22. The Zoom Raider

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"Okay, so it can't read," Mason said. "And that's a big deal because?"

The rest of the team gawked at him as if he'd sprouted a spare thumb from his forehead.

"A groundbreaking micro-robot with cutting edge AI and it doesn't know its ABCs?" HotDamn said. "You don't find that in the least bit peculiar?"

Mason couldn't deny his logic—but did he have to be such a smartass about it? "Maybe the X-Bot doesn't read English. Maybe it only reads Chinese."

"It was found in the Arizona desert. You don't think the Chinese would have taught it how to read a road sign?"

Maybe it's only pretending it can't read, Gabby came to Mason's rescue.

"I don't think so in this case. Its reactions, or lack thereof, are at the most fundamental level. Either it can't read or its language systems are completely offline."

What makes you so sure of that?

"For one thing, it doesn't exhibit sequential character tracking. There are other tells, but it boils down to how a reading system uses fuzzy recognition and inference to identify letters and words as opposed to picking out the individual features of an object. Also, you can give it commands like 'stop,' 'shut down,' and 'look out for that train' and see what it does. Most robotic systems have pre-programmed triggers like that. When I was at Striker, one of our beta drivers thought it would be funny to stencil the word STOP all over his autonomous vehicle. It was in a type of clear coat the human drivers couldn't see but the road cams picked up. Any time another AV got close, even if it was passing in the other lane, it would slam on the breaks. The engineers were not amused, but it taught us an important lesson."

"HOW COULD YOU FUCKING DO THAT?" Shouter erupted.

"I didn't do it. It was one of the—"

"I know it was you!"

"I'm sorry, what are you talking about?" HotDamn glanced around, but everyone else was just as in the dark as he was.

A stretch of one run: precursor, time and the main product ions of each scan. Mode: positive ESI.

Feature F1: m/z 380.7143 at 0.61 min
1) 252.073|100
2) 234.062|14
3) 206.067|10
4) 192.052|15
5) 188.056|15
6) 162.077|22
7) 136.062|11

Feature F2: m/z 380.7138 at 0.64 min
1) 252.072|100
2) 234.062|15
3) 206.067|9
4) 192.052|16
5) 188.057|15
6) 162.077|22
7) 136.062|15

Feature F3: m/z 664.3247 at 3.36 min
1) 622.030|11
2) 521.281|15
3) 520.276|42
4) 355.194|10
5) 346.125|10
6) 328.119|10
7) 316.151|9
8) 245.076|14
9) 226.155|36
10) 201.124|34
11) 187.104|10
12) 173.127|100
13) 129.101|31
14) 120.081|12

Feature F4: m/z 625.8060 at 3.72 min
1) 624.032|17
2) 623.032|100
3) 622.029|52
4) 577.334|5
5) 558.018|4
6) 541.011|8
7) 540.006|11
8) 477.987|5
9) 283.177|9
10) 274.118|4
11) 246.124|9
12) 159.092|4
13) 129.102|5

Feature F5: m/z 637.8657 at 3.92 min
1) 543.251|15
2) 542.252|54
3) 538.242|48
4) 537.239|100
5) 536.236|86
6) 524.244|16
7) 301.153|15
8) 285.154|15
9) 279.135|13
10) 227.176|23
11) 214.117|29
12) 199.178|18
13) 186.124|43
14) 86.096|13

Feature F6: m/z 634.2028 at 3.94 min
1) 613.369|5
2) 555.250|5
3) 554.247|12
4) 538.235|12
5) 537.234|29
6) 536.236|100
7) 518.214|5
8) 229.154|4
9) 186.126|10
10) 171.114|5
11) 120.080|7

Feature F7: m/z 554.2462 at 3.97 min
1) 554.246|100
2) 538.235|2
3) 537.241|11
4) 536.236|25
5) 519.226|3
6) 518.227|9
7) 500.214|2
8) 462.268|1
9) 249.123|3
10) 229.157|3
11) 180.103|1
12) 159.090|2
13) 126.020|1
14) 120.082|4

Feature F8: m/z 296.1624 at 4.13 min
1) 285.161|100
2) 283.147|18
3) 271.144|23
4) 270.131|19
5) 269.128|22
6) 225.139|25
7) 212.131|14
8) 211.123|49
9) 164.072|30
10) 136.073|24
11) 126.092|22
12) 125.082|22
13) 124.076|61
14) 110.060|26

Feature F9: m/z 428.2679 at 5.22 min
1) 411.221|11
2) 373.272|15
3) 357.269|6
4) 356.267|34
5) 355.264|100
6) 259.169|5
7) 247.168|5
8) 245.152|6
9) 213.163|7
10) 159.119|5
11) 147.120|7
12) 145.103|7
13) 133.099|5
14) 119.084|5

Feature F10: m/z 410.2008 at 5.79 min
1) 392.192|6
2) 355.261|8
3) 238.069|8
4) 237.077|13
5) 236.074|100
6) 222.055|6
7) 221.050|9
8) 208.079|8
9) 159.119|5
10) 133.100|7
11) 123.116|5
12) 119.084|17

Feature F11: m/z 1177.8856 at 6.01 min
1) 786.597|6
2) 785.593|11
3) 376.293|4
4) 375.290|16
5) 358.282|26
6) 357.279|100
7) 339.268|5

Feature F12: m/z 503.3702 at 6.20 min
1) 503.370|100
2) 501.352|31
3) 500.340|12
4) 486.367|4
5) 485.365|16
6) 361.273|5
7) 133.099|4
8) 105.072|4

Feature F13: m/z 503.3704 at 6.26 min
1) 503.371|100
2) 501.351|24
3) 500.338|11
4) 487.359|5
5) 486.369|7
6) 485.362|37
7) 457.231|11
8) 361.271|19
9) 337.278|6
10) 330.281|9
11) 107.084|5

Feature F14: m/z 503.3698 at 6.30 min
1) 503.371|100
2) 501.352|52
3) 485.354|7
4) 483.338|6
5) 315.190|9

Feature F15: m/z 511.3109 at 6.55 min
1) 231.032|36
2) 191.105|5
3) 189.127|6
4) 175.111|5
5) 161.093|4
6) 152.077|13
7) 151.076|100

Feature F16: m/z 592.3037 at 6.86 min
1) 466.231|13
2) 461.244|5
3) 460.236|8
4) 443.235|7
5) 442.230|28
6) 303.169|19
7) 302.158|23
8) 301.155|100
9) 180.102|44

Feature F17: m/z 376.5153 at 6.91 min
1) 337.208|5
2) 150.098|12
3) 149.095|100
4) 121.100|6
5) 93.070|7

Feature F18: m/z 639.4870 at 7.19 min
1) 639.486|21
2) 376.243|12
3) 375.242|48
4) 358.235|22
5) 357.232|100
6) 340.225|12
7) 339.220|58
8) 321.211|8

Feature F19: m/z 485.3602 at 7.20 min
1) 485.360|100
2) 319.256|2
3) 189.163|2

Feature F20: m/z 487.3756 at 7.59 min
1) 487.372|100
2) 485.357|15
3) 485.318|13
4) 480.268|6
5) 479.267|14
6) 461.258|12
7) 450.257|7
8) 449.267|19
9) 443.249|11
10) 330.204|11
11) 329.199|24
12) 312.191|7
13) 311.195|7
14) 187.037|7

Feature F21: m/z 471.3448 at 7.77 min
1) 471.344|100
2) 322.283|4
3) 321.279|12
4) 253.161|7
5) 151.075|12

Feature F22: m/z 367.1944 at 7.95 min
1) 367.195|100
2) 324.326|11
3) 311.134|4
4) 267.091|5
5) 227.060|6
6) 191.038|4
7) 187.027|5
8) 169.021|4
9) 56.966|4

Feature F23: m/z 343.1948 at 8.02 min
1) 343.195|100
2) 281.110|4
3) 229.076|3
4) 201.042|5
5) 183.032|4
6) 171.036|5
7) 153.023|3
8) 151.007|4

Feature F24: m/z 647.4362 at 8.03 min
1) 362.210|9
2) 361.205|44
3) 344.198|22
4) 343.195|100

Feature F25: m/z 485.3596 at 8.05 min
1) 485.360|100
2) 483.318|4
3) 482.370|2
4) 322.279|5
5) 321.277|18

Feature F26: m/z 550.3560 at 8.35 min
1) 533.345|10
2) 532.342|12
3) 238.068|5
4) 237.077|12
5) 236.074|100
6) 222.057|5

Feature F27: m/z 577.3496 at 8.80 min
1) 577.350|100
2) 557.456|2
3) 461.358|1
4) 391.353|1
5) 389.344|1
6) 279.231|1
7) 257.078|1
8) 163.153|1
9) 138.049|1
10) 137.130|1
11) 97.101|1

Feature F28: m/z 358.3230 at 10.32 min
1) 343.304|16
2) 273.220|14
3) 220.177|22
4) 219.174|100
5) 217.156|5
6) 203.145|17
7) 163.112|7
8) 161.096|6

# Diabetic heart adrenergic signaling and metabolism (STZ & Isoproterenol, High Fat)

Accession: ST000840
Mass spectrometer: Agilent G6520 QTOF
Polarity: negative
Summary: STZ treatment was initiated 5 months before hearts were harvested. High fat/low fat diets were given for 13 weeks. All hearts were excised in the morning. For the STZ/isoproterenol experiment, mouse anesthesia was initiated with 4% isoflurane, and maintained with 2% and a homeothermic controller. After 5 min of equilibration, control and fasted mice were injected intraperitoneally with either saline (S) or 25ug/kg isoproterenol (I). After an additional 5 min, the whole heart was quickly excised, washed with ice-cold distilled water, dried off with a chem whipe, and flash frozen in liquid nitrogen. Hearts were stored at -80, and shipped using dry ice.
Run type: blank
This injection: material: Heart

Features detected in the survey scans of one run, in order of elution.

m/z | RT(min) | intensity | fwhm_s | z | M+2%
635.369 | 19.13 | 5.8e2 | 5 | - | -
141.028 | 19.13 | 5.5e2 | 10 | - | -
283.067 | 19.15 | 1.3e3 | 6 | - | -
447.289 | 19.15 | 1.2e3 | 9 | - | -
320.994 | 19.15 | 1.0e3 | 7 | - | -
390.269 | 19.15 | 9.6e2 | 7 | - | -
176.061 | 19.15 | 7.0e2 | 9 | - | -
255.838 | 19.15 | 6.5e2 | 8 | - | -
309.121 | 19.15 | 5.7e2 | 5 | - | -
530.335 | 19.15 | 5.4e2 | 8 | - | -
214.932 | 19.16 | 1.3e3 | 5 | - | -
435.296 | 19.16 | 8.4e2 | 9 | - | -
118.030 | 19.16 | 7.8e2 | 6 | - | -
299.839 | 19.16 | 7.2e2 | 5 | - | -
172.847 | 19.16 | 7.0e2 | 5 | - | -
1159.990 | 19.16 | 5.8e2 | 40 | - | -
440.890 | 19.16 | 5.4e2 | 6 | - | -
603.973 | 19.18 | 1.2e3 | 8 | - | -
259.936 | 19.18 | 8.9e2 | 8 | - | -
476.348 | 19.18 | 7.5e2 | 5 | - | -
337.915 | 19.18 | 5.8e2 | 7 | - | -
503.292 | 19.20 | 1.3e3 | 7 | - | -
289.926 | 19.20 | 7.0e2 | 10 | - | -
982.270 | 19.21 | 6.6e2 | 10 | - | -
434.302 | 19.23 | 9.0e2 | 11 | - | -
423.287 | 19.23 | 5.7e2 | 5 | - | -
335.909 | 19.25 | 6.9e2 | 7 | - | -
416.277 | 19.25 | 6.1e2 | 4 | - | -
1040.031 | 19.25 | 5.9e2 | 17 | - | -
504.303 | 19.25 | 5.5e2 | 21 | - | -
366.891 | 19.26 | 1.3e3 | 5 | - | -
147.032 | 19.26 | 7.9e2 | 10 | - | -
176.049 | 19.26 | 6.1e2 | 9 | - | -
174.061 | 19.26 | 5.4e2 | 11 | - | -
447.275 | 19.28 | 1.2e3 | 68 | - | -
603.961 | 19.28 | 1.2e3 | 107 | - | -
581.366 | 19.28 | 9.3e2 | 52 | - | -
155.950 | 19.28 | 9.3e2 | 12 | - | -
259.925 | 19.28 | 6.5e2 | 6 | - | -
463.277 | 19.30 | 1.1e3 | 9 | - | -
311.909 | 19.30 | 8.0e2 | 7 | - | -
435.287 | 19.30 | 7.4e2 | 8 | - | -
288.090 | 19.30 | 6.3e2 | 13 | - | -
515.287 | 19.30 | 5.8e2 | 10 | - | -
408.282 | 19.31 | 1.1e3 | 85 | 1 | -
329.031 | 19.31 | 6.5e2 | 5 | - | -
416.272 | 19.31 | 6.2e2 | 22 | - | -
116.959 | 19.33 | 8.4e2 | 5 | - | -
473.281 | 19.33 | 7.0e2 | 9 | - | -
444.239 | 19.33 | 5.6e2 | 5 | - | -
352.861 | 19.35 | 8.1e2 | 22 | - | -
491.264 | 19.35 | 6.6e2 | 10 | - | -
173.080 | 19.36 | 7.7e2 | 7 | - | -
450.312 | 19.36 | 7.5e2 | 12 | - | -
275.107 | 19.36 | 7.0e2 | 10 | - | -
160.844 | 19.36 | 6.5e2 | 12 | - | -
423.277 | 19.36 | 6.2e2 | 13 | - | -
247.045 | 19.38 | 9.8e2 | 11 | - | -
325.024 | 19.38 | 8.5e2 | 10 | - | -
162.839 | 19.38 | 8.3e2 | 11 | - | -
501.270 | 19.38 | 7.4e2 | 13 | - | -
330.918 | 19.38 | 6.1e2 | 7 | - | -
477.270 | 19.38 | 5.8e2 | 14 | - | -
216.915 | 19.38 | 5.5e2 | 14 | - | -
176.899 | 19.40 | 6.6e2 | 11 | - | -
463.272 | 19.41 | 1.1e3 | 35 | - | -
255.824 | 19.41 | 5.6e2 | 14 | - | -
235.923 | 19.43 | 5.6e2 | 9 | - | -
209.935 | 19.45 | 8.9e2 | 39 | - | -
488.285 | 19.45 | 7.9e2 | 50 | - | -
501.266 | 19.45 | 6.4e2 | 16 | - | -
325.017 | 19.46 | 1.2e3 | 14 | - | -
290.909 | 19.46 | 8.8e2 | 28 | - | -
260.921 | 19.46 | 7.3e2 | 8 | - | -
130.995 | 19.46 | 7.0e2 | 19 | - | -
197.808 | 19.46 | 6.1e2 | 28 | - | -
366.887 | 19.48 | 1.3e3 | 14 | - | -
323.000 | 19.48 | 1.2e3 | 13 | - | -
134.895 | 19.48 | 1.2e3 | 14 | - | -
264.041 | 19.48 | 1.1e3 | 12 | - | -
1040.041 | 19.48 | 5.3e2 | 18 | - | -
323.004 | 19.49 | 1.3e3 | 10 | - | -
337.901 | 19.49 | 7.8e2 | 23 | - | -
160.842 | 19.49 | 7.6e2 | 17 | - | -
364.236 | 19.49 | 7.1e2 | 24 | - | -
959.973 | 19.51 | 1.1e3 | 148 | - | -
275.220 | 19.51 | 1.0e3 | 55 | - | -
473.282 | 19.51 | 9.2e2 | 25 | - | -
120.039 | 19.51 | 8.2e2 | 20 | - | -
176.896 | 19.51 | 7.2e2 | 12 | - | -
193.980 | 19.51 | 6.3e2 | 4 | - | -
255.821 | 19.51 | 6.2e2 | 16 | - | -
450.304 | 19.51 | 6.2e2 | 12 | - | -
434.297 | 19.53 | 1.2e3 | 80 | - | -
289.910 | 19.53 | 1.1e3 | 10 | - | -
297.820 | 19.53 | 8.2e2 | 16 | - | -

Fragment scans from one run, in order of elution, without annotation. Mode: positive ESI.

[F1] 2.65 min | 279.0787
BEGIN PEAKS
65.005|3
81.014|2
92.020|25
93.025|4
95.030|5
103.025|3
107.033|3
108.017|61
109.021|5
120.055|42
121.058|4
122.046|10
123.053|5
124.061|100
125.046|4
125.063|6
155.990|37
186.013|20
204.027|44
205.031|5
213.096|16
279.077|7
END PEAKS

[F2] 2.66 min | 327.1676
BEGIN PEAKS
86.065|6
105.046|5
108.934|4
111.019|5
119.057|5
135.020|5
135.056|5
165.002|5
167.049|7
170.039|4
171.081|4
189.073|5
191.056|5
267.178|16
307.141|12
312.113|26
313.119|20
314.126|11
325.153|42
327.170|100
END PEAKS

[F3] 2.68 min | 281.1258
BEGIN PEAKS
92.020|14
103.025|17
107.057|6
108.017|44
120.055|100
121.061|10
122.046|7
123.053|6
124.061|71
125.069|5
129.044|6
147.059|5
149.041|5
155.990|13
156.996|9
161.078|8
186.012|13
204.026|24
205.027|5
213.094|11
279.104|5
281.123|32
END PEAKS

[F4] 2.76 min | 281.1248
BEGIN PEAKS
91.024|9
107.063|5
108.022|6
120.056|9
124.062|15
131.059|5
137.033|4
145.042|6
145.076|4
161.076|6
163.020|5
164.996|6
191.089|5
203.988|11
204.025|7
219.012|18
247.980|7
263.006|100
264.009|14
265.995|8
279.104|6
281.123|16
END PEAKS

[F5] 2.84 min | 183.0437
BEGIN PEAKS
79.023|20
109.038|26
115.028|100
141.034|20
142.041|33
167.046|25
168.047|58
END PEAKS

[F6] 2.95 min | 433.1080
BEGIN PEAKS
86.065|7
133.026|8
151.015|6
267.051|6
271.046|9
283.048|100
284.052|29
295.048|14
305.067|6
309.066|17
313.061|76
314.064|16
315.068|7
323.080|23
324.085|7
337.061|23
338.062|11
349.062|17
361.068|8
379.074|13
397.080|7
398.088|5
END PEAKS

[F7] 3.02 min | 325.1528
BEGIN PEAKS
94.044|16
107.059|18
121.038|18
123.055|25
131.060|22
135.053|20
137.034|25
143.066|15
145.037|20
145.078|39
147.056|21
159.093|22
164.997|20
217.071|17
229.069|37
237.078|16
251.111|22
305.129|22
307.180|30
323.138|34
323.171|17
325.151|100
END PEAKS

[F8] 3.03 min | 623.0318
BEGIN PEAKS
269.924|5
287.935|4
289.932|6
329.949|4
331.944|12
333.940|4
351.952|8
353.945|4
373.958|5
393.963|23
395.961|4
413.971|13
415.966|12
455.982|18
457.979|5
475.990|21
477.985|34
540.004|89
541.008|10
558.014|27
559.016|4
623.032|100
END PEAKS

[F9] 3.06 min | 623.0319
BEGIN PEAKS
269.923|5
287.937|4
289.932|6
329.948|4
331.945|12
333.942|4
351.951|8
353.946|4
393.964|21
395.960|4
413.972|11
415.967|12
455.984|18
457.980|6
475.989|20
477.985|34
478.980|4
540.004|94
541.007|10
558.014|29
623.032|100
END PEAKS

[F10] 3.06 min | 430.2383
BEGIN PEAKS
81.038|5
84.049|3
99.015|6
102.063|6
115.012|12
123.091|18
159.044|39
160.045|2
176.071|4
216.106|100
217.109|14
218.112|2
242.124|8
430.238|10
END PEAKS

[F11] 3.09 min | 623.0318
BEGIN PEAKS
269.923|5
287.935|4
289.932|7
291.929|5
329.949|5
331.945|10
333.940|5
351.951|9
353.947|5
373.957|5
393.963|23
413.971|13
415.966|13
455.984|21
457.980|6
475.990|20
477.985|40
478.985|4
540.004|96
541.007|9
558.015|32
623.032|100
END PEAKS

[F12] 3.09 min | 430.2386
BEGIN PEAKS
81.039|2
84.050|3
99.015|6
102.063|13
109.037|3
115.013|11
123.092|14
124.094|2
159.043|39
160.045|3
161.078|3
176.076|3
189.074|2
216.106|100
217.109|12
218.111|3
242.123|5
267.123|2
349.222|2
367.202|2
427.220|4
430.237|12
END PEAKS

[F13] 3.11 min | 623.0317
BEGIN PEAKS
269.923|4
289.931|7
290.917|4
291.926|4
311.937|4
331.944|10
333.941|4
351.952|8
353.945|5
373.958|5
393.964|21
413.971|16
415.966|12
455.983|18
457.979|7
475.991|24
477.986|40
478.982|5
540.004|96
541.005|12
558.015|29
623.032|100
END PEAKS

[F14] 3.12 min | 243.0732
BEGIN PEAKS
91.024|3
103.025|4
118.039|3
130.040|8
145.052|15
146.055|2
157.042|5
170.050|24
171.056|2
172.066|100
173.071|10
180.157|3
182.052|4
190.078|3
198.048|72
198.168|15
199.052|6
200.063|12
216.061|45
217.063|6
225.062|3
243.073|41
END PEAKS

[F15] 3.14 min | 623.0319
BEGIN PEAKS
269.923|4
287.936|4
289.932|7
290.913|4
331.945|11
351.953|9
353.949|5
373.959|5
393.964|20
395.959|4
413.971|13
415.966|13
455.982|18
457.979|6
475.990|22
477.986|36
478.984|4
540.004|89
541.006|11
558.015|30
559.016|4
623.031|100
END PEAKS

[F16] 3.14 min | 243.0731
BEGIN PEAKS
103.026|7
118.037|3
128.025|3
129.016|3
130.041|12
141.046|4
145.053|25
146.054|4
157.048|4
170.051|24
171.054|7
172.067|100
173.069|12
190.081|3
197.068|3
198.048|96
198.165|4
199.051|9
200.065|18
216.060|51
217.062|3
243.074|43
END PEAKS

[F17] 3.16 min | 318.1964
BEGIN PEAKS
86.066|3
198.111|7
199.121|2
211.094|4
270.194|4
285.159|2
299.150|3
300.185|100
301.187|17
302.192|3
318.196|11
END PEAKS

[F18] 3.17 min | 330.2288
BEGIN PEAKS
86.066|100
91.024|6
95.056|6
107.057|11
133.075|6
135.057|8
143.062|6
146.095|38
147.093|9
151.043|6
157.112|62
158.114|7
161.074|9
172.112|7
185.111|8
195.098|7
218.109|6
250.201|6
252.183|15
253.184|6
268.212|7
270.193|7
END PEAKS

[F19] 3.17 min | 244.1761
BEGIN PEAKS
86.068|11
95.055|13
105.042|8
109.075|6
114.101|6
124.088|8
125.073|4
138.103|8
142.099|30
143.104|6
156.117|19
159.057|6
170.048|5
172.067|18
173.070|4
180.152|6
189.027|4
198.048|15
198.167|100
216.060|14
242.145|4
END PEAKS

"You!" Shouter jabbed a finger at him. "You're the Zoom Raider!"

HotDamn threw back his head and let out one of those boisterous laughs that made you feel awkward for not joining in. "Are they still calling me that?"

"How is that funny? You stole from all those people! How can you fucking live with yourself after that?"

"Whoa, hold on there, Shouter," Corny broke in. "Let's not overreact here. I'm sure there's a good explanation for whatever you think HD did."

"I don't just think he did it. It's all over the Internet! He's a fucking thief!"

"It probably just got picked up and exaggerated, like what happened to Peeper." But Corny's words lacked conviction as she fixed the entrepreneur in her sites. "So, Zoom Raider is it? What exactly did you steal?"

HotDamn wasn't laughing this time. "I didn't steal anything."

"What were you accused of stealing then?"

"The codebase to a modeling engine."

He took an open source point-cloud mapper and used it as the core modeler for his lidar detection system, Gabby elaborated.

"Point-cloud mapper?" Mason said. "What's that?"

"It's a method for mapping three dimensional object-space at any arbitrary resolution," HotDamn explained. "Instead of building shapes up from polygons like most video games do, a point-cloud mapper constructs objects from a constellation of grid coordinates that share a binding strength and behavior affinity. Anyway, it gets rather technical, but the gist is they work much better in real-world environments where objects tend to deviate from standard norms. That's what makes them so useful for self-navigating systems."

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